What do “significant misdemeanor”, “non-significant misdemeanor”, and “felony” under the law mean?

Significant misdemeanor

A significant misdemeanor is a misdemeanor as defined by federal law (specifically, one for which the maximum term of imprisonment authorized is one year or less but greater than five days) and:

1. Regardless of the sentence imposed, is an offense of domestic violence; sexual abuse or exploitation; burglary; unlawful possession or use of a firearm; drug distribution or trafficking; or, driving under the influence; or,

2. If not an offense listed above, is one for which the individual was sentenced to time in custody of more than 90 days. The sentence must involve time to be served in custody, and therefore does not include a suspended sentence.

Non-significant misdemeanor

A crime is considered a non-significant misdemeanor (maximum term of imprisonment is one year or less but greater than five days) if it:

1. Is not an offense of domestic violence; sexual abuse or exploitation; burglary; unlawful possession or use of a firearm; drug distribution or trafficking; or, driving under the influence; and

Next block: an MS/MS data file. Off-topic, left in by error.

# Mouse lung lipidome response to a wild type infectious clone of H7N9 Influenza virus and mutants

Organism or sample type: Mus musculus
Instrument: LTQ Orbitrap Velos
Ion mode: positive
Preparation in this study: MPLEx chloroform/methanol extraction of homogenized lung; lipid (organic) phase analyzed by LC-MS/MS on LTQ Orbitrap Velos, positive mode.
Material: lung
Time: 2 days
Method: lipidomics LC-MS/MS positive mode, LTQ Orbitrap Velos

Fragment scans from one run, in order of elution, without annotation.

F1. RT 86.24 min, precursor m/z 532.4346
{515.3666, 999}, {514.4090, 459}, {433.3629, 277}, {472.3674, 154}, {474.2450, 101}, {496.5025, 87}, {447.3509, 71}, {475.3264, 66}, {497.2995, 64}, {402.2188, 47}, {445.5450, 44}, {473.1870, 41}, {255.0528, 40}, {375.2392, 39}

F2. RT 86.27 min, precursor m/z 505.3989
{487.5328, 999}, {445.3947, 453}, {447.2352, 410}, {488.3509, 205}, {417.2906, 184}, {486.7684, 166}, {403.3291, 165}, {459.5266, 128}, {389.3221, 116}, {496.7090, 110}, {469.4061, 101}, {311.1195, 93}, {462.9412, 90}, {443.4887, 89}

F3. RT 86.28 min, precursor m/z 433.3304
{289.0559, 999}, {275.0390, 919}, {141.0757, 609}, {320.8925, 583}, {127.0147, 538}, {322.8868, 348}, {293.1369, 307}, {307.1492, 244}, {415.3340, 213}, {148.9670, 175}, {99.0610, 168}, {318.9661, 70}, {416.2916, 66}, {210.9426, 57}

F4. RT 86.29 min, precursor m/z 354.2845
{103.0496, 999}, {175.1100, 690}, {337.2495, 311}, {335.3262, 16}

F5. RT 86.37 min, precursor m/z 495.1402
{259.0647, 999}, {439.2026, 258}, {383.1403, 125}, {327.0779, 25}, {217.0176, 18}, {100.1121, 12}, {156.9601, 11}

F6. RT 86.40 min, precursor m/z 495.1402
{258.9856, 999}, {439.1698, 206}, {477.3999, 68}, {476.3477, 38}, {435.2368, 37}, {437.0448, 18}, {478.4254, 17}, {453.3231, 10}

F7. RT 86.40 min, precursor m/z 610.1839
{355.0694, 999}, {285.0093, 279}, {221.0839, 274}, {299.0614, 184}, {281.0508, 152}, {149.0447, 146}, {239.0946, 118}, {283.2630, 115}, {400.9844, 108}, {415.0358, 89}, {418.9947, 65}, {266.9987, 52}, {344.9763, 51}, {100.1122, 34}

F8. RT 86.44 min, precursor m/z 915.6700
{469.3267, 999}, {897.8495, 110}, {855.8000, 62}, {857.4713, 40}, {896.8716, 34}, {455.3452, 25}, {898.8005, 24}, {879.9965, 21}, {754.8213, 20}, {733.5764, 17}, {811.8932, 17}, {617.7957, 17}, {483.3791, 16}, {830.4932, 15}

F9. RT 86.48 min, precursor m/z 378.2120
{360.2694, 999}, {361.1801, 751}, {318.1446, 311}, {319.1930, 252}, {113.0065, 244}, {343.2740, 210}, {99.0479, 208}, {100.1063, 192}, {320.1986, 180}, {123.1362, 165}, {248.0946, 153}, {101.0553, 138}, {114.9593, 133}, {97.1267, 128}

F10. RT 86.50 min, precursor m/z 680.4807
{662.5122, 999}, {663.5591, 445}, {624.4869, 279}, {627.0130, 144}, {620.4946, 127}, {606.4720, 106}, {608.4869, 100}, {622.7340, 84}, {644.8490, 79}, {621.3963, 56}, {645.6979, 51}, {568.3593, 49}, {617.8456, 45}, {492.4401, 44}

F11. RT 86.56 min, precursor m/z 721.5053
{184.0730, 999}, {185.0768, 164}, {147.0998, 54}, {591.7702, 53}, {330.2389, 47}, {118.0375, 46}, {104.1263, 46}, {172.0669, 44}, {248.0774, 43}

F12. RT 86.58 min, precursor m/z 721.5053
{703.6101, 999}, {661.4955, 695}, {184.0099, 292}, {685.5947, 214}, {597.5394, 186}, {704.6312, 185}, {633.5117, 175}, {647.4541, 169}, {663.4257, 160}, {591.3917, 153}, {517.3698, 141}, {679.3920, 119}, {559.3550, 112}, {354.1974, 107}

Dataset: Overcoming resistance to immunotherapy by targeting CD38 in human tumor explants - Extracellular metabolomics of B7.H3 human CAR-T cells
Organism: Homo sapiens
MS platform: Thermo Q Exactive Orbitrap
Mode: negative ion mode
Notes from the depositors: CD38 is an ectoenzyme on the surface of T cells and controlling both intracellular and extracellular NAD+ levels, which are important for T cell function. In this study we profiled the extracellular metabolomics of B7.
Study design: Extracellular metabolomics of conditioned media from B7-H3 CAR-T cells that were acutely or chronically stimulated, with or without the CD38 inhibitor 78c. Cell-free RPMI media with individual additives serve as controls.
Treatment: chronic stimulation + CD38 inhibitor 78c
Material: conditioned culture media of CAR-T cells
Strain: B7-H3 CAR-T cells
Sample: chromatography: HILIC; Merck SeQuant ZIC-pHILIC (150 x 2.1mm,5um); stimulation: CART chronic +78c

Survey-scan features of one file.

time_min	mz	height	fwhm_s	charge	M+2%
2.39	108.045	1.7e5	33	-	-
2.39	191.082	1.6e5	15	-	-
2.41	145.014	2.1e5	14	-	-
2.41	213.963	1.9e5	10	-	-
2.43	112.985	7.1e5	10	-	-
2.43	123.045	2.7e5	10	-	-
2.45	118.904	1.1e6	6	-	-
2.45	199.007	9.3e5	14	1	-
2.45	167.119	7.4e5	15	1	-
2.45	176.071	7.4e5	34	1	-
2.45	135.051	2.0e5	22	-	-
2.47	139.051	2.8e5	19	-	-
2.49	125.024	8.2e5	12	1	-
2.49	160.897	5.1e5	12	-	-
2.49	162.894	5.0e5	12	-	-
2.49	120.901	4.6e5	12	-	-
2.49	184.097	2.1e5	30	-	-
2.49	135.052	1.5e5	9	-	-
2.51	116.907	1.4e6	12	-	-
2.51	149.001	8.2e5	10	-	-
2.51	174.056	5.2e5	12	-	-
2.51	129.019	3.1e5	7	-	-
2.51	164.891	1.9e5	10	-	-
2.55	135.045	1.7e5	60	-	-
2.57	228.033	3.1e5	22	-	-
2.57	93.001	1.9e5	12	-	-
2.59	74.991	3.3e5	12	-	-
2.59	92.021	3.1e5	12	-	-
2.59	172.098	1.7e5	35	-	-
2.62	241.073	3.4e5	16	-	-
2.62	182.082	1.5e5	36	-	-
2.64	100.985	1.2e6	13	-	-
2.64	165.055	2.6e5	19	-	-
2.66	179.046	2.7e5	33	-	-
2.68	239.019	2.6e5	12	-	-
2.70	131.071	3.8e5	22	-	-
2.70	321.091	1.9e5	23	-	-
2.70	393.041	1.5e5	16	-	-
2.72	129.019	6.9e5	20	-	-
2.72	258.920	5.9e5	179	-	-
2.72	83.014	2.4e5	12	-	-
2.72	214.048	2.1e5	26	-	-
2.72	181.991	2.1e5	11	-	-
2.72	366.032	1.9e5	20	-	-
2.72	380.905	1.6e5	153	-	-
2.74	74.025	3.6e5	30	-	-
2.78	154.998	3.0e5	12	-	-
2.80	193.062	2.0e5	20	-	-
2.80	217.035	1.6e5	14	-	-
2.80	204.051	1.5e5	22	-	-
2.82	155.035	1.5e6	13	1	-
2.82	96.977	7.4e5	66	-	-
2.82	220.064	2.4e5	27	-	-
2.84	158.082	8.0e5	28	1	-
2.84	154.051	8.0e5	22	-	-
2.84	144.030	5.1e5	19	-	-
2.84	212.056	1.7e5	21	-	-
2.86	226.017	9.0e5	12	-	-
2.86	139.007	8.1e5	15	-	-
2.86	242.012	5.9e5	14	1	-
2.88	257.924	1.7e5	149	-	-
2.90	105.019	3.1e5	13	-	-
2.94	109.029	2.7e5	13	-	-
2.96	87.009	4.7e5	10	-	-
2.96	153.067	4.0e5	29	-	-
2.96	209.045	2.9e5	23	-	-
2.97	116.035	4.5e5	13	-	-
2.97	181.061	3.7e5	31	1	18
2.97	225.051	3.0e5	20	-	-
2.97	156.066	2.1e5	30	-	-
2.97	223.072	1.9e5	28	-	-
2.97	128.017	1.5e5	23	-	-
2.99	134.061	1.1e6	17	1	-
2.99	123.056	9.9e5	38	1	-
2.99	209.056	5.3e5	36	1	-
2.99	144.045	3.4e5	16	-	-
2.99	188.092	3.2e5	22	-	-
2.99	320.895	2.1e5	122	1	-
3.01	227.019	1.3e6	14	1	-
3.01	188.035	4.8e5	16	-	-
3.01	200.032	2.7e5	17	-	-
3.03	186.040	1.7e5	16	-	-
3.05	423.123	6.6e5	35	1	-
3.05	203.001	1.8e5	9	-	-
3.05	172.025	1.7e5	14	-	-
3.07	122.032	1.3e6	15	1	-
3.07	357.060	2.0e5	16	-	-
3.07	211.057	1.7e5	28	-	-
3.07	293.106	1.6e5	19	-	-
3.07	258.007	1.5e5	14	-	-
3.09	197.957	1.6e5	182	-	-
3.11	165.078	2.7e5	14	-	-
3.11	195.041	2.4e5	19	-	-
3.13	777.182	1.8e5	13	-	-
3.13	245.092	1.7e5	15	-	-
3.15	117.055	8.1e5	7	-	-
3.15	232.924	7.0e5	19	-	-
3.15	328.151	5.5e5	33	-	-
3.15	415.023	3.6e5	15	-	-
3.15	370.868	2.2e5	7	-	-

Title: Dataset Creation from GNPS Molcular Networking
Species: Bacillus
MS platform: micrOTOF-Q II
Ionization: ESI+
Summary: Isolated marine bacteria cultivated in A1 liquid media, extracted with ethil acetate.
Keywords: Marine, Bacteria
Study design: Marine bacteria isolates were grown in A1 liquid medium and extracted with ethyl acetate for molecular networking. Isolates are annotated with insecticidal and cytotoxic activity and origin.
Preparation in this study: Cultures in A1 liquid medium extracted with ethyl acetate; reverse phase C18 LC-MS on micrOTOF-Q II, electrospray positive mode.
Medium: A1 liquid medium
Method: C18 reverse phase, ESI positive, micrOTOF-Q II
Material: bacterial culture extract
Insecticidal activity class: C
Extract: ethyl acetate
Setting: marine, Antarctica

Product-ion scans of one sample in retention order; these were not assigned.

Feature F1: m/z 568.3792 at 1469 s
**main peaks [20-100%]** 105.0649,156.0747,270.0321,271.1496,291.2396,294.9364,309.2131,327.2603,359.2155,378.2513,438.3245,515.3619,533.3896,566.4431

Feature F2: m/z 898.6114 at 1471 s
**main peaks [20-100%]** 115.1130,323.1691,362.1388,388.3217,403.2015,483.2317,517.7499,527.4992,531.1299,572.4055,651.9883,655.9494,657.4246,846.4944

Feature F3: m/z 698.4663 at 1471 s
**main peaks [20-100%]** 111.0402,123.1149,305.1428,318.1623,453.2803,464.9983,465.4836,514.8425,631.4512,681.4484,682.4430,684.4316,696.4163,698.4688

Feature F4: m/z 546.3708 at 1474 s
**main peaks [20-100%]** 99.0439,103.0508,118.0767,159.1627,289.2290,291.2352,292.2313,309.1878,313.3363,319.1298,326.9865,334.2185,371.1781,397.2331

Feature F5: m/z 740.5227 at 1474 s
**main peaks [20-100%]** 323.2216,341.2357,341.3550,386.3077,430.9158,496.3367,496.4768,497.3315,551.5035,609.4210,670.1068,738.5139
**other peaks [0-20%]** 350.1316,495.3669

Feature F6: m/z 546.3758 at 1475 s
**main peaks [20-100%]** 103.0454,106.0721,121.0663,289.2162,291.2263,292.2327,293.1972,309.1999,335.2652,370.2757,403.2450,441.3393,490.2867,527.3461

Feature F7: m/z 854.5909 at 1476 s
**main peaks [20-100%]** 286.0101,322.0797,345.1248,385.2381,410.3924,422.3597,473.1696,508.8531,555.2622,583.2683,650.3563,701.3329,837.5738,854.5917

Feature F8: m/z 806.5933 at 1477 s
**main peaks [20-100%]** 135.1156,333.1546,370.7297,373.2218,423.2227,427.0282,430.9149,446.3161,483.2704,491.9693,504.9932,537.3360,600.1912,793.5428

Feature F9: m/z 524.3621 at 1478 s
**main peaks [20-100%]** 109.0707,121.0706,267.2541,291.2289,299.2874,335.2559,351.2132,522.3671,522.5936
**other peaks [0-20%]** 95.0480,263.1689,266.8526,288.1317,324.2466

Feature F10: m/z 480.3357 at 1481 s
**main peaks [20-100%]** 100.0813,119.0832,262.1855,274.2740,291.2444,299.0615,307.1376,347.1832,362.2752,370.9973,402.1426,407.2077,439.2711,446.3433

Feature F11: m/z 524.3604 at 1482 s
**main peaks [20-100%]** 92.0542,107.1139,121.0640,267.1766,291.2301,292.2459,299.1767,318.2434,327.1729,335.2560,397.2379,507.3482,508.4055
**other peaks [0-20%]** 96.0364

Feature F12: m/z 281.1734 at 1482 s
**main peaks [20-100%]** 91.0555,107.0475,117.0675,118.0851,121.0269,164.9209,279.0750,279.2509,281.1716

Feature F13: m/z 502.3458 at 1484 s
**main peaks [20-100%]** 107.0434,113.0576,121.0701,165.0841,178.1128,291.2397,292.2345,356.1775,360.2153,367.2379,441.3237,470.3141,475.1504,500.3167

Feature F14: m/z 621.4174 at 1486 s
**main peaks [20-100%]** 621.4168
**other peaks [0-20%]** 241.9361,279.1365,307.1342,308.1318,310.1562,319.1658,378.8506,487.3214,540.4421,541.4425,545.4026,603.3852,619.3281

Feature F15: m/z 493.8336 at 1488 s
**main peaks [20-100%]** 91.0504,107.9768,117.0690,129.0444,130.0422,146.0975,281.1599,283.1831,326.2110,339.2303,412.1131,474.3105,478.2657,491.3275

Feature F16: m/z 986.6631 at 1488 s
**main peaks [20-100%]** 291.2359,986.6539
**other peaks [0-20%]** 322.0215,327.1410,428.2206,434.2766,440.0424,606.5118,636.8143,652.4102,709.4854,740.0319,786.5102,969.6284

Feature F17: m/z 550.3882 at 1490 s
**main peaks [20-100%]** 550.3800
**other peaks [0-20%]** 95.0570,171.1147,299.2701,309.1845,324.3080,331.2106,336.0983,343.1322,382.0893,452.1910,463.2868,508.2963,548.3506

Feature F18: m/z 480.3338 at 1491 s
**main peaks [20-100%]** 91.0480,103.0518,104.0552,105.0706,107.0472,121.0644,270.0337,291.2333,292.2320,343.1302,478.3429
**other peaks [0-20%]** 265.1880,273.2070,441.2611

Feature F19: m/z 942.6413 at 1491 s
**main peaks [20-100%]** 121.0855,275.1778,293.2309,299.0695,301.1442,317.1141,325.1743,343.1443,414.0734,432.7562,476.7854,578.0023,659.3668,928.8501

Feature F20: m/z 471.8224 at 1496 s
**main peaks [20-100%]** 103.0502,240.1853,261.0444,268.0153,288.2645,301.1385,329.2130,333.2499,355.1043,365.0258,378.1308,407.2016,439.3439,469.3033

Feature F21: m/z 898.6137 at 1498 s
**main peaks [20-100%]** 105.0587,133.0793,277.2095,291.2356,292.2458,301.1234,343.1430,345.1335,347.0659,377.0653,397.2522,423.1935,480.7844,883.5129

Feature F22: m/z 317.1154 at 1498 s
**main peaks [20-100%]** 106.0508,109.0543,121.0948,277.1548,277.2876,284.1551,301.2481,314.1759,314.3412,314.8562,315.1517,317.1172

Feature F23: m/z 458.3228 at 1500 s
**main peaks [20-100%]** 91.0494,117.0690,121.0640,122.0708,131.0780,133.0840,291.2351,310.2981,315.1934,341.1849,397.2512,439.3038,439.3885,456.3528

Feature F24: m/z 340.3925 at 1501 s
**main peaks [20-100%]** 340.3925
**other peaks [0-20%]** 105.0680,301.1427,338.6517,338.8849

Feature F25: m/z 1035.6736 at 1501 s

2. Is one for which the individual was sentenced to time in custody of 90 days or less.

Felony

A felony is a federal, state or local criminal offense punishable by imprisonment for a term exceeding one year.

Renewal of Deferred Action

Individuals whose case is deferred under this process will not be placed into removal proceedings or removed from the United States for a period of two years, unless terminated. You may request consideration for a two-year extension of deferred action through a process to be detailed in the future. As long as you were under the age of 31 on June 15, 2012, you may request a renewal even after turning 31. Your request for an extension will be considered on a case-by-case basis.

Beware of Immigration Scams

Beware of dishonest practitioners who may promise to provide you with faster services if you pay them a fee. These people are trying to scam you and take your money. Visit Avoid Scams page to learn how you can protect yourself from immigration scams.

Make sure you seek information about consideration of deferred action for childhood arrivals from official government sources such as USCIS or the Department of Homeland Security. If you are seeking legal advice, choose a licensed attorney or accredited representative.

It is of significant importance that an experienced and knowledgeable immigration lawyer is retained to protect your interest as that can make all the difference in the world. At Bhagwati and Associates, P.L.L.C., it is our top most priority to protect our clients’ best interest by providing experienced, knowledgeable, and aggressive representation, while making sure that each of our client gets the successful results and no client of ours is unjustly treated, deported or removed from the United States or is precluded from coming to the United states.

We welcome any feedback, questions or comments